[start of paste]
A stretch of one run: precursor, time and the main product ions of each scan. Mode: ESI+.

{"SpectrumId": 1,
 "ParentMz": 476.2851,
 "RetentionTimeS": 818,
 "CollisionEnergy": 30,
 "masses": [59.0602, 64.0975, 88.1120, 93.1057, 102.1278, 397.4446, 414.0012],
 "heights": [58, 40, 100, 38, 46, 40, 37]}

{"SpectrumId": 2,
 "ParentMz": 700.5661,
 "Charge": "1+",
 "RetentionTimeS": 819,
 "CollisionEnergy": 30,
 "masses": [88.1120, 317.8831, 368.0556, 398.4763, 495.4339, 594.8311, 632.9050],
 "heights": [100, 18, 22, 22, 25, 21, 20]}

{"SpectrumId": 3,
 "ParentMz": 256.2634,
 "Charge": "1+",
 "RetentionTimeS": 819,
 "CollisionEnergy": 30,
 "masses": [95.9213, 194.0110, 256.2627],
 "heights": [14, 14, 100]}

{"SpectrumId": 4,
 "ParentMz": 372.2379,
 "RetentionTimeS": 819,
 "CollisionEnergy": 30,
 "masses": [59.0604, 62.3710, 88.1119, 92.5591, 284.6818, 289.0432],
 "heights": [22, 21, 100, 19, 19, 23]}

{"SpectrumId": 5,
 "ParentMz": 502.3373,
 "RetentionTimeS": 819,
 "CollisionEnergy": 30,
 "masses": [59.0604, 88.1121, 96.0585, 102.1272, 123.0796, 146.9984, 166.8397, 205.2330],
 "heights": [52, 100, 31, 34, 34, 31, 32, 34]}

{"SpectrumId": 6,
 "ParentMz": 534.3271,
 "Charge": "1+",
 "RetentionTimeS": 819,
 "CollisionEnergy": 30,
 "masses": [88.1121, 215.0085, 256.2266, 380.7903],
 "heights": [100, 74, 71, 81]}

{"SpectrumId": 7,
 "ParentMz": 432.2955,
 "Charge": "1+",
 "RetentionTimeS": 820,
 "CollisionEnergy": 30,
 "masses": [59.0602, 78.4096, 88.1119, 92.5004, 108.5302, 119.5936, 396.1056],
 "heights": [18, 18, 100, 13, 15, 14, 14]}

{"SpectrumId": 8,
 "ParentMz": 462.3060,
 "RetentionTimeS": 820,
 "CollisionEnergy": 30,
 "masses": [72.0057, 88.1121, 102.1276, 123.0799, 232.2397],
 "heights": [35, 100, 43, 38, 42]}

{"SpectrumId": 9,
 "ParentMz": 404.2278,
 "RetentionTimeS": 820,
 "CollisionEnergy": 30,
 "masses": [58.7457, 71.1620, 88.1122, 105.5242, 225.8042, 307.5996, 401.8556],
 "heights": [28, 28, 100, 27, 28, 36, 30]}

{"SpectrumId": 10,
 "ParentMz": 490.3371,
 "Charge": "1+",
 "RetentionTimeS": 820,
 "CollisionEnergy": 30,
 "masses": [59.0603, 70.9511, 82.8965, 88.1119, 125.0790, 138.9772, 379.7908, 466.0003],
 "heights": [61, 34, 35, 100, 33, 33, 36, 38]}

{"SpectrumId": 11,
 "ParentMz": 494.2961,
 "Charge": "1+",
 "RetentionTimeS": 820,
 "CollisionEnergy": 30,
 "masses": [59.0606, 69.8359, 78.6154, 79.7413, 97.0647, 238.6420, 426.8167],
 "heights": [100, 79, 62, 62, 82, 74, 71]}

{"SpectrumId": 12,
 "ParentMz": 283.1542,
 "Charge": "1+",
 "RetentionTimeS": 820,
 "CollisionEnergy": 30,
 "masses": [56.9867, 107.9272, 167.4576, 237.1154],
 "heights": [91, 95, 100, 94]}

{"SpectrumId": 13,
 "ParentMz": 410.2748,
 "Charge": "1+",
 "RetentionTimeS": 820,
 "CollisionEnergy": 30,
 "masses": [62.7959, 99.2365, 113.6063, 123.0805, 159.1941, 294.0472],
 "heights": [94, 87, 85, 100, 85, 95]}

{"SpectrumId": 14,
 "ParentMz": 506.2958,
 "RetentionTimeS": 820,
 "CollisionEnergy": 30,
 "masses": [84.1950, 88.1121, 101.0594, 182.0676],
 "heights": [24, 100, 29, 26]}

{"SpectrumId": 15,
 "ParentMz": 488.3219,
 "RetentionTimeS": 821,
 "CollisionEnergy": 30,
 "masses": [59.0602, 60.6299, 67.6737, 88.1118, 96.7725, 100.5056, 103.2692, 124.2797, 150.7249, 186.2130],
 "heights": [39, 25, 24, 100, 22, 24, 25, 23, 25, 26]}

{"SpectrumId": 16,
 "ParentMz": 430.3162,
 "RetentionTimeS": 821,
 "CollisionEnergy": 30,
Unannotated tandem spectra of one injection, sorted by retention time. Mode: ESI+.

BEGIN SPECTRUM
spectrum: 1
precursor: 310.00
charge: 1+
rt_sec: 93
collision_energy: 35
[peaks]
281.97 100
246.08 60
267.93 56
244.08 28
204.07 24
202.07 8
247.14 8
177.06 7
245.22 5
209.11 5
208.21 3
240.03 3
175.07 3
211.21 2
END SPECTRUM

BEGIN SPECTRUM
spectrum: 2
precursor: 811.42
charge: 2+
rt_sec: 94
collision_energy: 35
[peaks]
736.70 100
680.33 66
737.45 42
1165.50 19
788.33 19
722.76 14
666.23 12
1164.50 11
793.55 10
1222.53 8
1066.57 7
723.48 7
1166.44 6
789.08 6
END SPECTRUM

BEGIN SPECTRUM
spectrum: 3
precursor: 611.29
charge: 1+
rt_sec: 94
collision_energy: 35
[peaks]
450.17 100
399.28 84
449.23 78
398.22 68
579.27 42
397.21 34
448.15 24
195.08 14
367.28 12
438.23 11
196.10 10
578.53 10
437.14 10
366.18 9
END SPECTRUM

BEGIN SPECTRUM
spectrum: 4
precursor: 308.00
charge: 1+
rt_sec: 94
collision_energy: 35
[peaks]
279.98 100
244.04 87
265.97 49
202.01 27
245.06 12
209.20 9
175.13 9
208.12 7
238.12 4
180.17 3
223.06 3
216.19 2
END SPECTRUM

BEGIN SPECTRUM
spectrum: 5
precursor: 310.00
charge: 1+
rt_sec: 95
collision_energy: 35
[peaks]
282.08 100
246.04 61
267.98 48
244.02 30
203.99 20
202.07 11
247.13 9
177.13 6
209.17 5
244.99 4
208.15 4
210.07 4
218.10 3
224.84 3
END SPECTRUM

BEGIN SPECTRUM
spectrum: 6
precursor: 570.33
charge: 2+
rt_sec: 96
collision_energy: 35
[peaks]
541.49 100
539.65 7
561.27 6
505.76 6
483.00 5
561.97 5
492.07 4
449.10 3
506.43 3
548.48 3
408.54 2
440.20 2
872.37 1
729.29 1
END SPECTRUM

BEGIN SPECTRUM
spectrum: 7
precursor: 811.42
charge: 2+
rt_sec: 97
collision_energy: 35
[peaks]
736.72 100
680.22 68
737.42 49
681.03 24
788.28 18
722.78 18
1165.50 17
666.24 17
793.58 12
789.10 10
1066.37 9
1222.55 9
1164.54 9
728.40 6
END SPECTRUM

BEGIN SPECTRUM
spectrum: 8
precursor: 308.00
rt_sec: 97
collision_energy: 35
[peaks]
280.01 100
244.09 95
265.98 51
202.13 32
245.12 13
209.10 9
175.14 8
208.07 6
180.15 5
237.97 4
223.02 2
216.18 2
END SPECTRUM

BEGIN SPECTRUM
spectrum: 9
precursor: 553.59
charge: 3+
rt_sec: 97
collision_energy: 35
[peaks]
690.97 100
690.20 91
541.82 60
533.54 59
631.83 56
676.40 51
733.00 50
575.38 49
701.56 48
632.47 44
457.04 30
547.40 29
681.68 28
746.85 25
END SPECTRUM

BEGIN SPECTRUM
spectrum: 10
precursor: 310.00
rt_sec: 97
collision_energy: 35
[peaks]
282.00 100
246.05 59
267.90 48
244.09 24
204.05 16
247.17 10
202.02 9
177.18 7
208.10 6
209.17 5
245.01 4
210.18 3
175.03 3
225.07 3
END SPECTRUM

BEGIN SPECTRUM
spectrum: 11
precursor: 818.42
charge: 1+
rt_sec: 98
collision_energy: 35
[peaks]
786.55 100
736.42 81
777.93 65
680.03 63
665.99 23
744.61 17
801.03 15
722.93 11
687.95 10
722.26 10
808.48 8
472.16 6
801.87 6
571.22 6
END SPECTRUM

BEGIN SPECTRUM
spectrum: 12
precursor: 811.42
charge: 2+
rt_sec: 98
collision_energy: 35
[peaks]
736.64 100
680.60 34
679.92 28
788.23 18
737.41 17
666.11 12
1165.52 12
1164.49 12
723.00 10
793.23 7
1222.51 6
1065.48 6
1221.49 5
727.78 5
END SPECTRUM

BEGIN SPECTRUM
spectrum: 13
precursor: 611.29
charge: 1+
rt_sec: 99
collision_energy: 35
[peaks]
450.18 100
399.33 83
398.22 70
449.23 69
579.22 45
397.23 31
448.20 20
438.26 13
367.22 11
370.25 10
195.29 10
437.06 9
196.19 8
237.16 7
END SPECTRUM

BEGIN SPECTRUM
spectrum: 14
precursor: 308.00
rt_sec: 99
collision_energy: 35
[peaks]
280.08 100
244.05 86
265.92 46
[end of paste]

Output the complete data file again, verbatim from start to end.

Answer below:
A stretch of one run: precursor, time and the main product ions of each scan. Mode: ESI+.

{"SpectrumId": 1,
 "ParentMz": 476.2851,
 "RetentionTimeS": 818,
 "CollisionEnergy": 30,
 "masses": [59.0602, 64.0975, 88.1120, 93.1057, 102.1278, 397.4446, 414.0012],
 "heights": [58, 40, 100, 38, 46, 40, 37]}

{"SpectrumId": 2,
 "ParentMz": 700.5661,
 "Charge": "1+",
 "RetentionTimeS": 819,
 "CollisionEnergy": 30,
 "masses": [88.1120, 317.8831, 368.0556, 398.4763, 495.4339, 594.8311, 632.9050],
 "heights": [100, 18, 22, 22, 25, 21, 20]}

{"SpectrumId": 3,
 "ParentMz": 256.2634,
 "Charge": "1+",
 "RetentionTimeS": 819,
 "CollisionEnergy": 30,
 "masses": [95.9213, 194.0110, 256.2627],
 "heights": [14, 14, 100]}

{"SpectrumId": 4,
 "ParentMz": 372.2379,
 "RetentionTimeS": 819,
 "CollisionEnergy": 30,
 "masses": [59.0604, 62.3710, 88.1119, 92.5591, 284.6818, 289.0432],
 "heights": [22, 21, 100, 19, 19, 23]}

{"SpectrumId": 5,
 "ParentMz": 502.3373,
 "RetentionTimeS": 819,
 "CollisionEnergy": 30,
 "masses": [59.0604, 88.1121, 96.0585, 102.1272, 123.0796, 146.9984, 166.8397, 205.2330],
 "heights": [52, 100, 31, 34, 34, 31, 32, 34]}

{"SpectrumId": 6,
 "ParentMz": 534.3271,
 "Charge": "1+",
 "RetentionTimeS": 819,
 "CollisionEnergy": 30,
 "masses": [88.1121, 215.0085, 256.2266, 380.7903],
 "heights": [100, 74, 71, 81]}

{"SpectrumId": 7,
 "ParentMz": 432.2955,
 "Charge": "1+",
 "RetentionTimeS": 820,
 "CollisionEnergy": 30,
 "masses": [59.0602, 78.4096, 88.1119, 92.5004, 108.5302, 119.5936, 396.1056],
 "heights": [18, 18, 100, 13, 15, 14, 14]}

{"SpectrumId": 8,
 "ParentMz": 462.3060,
 "RetentionTimeS": 820,
 "CollisionEnergy": 30,
 "masses": [72.0057, 88.1121, 102.1276, 123.0799, 232.2397],
 "heights": [35, 100, 43, 38, 42]}

{"SpectrumId": 9,
 "ParentMz": 404.2278,
 "RetentionTimeS": 820,
 "CollisionEnergy": 30,
 "masses": [58.7457, 71.1620, 88.1122, 105.5242, 225.8042, 307.5996, 401.8556],
 "heights": [28, 28, 100, 27, 28, 36, 30]}

{"SpectrumId": 10,
 "ParentMz": 490.3371,
 "Charge": "1+",
 "RetentionTimeS": 820,
 "CollisionEnergy": 30,
 "masses": [59.0603, 70.9511, 82.8965, 88.1119, 125.0790, 138.9772, 379.7908, 466.0003],
 "heights": [61, 34, 35, 100, 33, 33, 36, 38]}

{"SpectrumId": 11,
 "ParentMz": 494.2961,
 "Charge": "1+",
 "RetentionTimeS": 820,
 "CollisionEnergy": 30,
 "masses": [59.0606, 69.8359, 78.6154, 79.7413, 97.0647, 238.6420, 426.8167],
 "heights": [100, 79, 62, 62, 82, 74, 71]}

{"SpectrumId": 12,
 "ParentMz": 283.1542,
 "Charge": "1+",
 "RetentionTimeS": 820,
 "CollisionEnergy": 30,
 "masses": [56.9867, 107.9272, 167.4576, 237.1154],
 "heights": [91, 95, 100, 94]}

{"SpectrumId": 13,
 "ParentMz": 410.2748,
 "Charge": "1+",
 "RetentionTimeS": 820,
 "CollisionEnergy": 30,
 "masses": [62.7959, 99.2365, 113.6063, 123.0805, 159.1941, 294.0472],
 "heights": [94, 87, 85, 100, 85, 95]}

{"SpectrumId": 14,
 "ParentMz": 506.2958,
 "RetentionTimeS": 820,
 "CollisionEnergy": 30,
 "masses": [84.1950, 88.1121, 101.0594, 182.0676],
 "heights": [24, 100, 29, 26]}

{"SpectrumId": 15,
 "ParentMz": 488.3219,
 "RetentionTimeS": 821,
 "CollisionEnergy": 30,
 "masses": [59.0602, 60.6299, 67.6737, 88.1118, 96.7725, 100.5056, 103.2692, 124.2797, 150.7249, 186.2130],
 "heights": [39, 25, 24, 100, 22, 24, 25, 23, 25, 26]}

{"SpectrumId": 16,
 "ParentMz": 430.3162,
 "RetentionTimeS": 821,
 "CollisionEnergy": 30,
Unannotated tandem spectra of one injection, sorted by retention time. Mode: ESI+.

BEGIN SPECTRUM
spectrum: 1
precursor: 310.00
charge: 1+
rt_sec: 93
collision_energy: 35
[peaks]
281.97 100
246.08 60
267.93 56
244.08 28
204.07 24
202.07 8
247.14 8
177.06 7
245.22 5
209.11 5
208.21 3
240.03 3
175.07 3
211.21 2
END SPECTRUM

BEGIN SPECTRUM
spectrum: 2
precursor: 811.42
charge: 2+
rt_sec: 94
collision_energy: 35
[peaks]
736.70 100
680.33 66
737.45 42
1165.50 19
788.33 19
722.76 14
666.23 12
1164.50 11
793.55 10
1222.53 8
1066.57 7
723.48 7
1166.44 6
789.08 6
END SPECTRUM

BEGIN SPECTRUM
spectrum: 3
precursor: 611.29
charge: 1+
rt_sec: 94
collision_energy: 35
[peaks]
450.17 100
399.28 84
449.23 78
398.22 68
579.27 42
397.21 34
448.15 24
195.08 14
367.28 12
438.23 11
196.10 10
578.53 10
437.14 10
366.18 9
END SPECTRUM

BEGIN SPECTRUM
spectrum: 4
precursor: 308.00
charge: 1+
rt_sec: 94
collision_energy: 35
[peaks]
279.98 100
244.04 87
265.97 49
202.01 27
245.06 12
209.20 9
175.13 9
208.12 7
238.12 4
180.17 3
223.06 3
216.19 2
END SPECTRUM

BEGIN SPECTRUM
spectrum: 5
precursor: 310.00
charge: 1+
rt_sec: 95
collision_energy: 35
[peaks]
282.08 100
246.04 61
267.98 48
244.02 30
203.99 20
202.07 11
247.13 9
177.13 6
209.17 5
244.99 4
208.15 4
210.07 4
218.10 3
224.84 3
END SPECTRUM

BEGIN SPECTRUM
spectrum: 6
precursor: 570.33
charge: 2+
rt_sec: 96
collision_energy: 35
[peaks]
541.49 100
539.65 7
561.27 6
505.76 6
483.00 5
561.97 5
492.07 4
449.10 3
506.43 3
548.48 3
408.54 2
440.20 2
872.37 1
729.29 1
END SPECTRUM

BEGIN SPECTRUM
spectrum: 7
precursor: 811.42
charge: 2+
rt_sec: 97
collision_energy: 35
[peaks]
736.72 100
680.22 68
737.42 49
681.03 24
788.28 18
722.78 18
1165.50 17
666.24 17
793.58 12
789.10 10
1066.37 9
1222.55 9
1164.54 9
728.40 6
END SPECTRUM

BEGIN SPECTRUM
spectrum: 8
precursor: 308.00
rt_sec: 97
collision_energy: 35
[peaks]
280.01 100
244.09 95
265.98 51
202.13 32
245.12 13
209.10 9
175.14 8
208.07 6
180.15 5
237.97 4
223.02 2
216.18 2
END SPECTRUM

BEGIN SPECTRUM
spectrum: 9
precursor: 553.59
charge: 3+
rt_sec: 97
collision_energy: 35
[peaks]
690.97 100
690.20 91
541.82 60
533.54 59
631.83 56
676.40 51
733.00 50
575.38 49
701.56 48
632.47 44
457.04 30
547.40 29
681.68 28
746.85 25
END SPECTRUM

BEGIN SPECTRUM
spectrum: 10
precursor: 310.00
rt_sec: 97
collision_energy: 35
[peaks]
282.00 100
246.05 59
267.90 48
244.09 24
204.05 16
247.17 10
202.02 9
177.18 7
208.10 6
209.17 5
245.01 4
210.18 3
175.03 3
225.07 3
END SPECTRUM

BEGIN SPECTRUM
spectrum: 11
precursor: 818.42
charge: 1+
rt_sec: 98
collision_energy: 35
[peaks]
786.55 100
736.42 81
777.93 65
680.03 63
665.99 23
744.61 17
801.03 15
722.93 11
687.95 10
722.26 10
808.48 8
472.16 6
801.87 6
571.22 6
END SPECTRUM

BEGIN SPECTRUM
spectrum: 12
precursor: 811.42
charge: 2+
rt_sec: 98
collision_energy: 35
[peaks]
736.64 100
680.60 34
679.92 28
788.23 18
737.41 17
666.11 12
1165.52 12
1164.49 12
723.00 10
793.23 7
1222.51 6
1065.48 6
1221.49 5
727.78 5
END SPECTRUM

BEGIN SPECTRUM
spectrum: 13
precursor: 611.29
charge: 1+
rt_sec: 99
collision_energy: 35
[peaks]
450.18 100
399.33 83
398.22 70
449.23 69
579.22 45
397.23 31
448.20 20
438.26 13
367.22 11
370.25 10
195.29 10
437.06 9
196.19 8
237.16 7
END SPECTRUM

BEGIN SPECTRUM
spectrum: 14
precursor: 308.00
rt_sec: 99
collision_energy: 35
[peaks]
280.08 100
244.05 86
265.92 46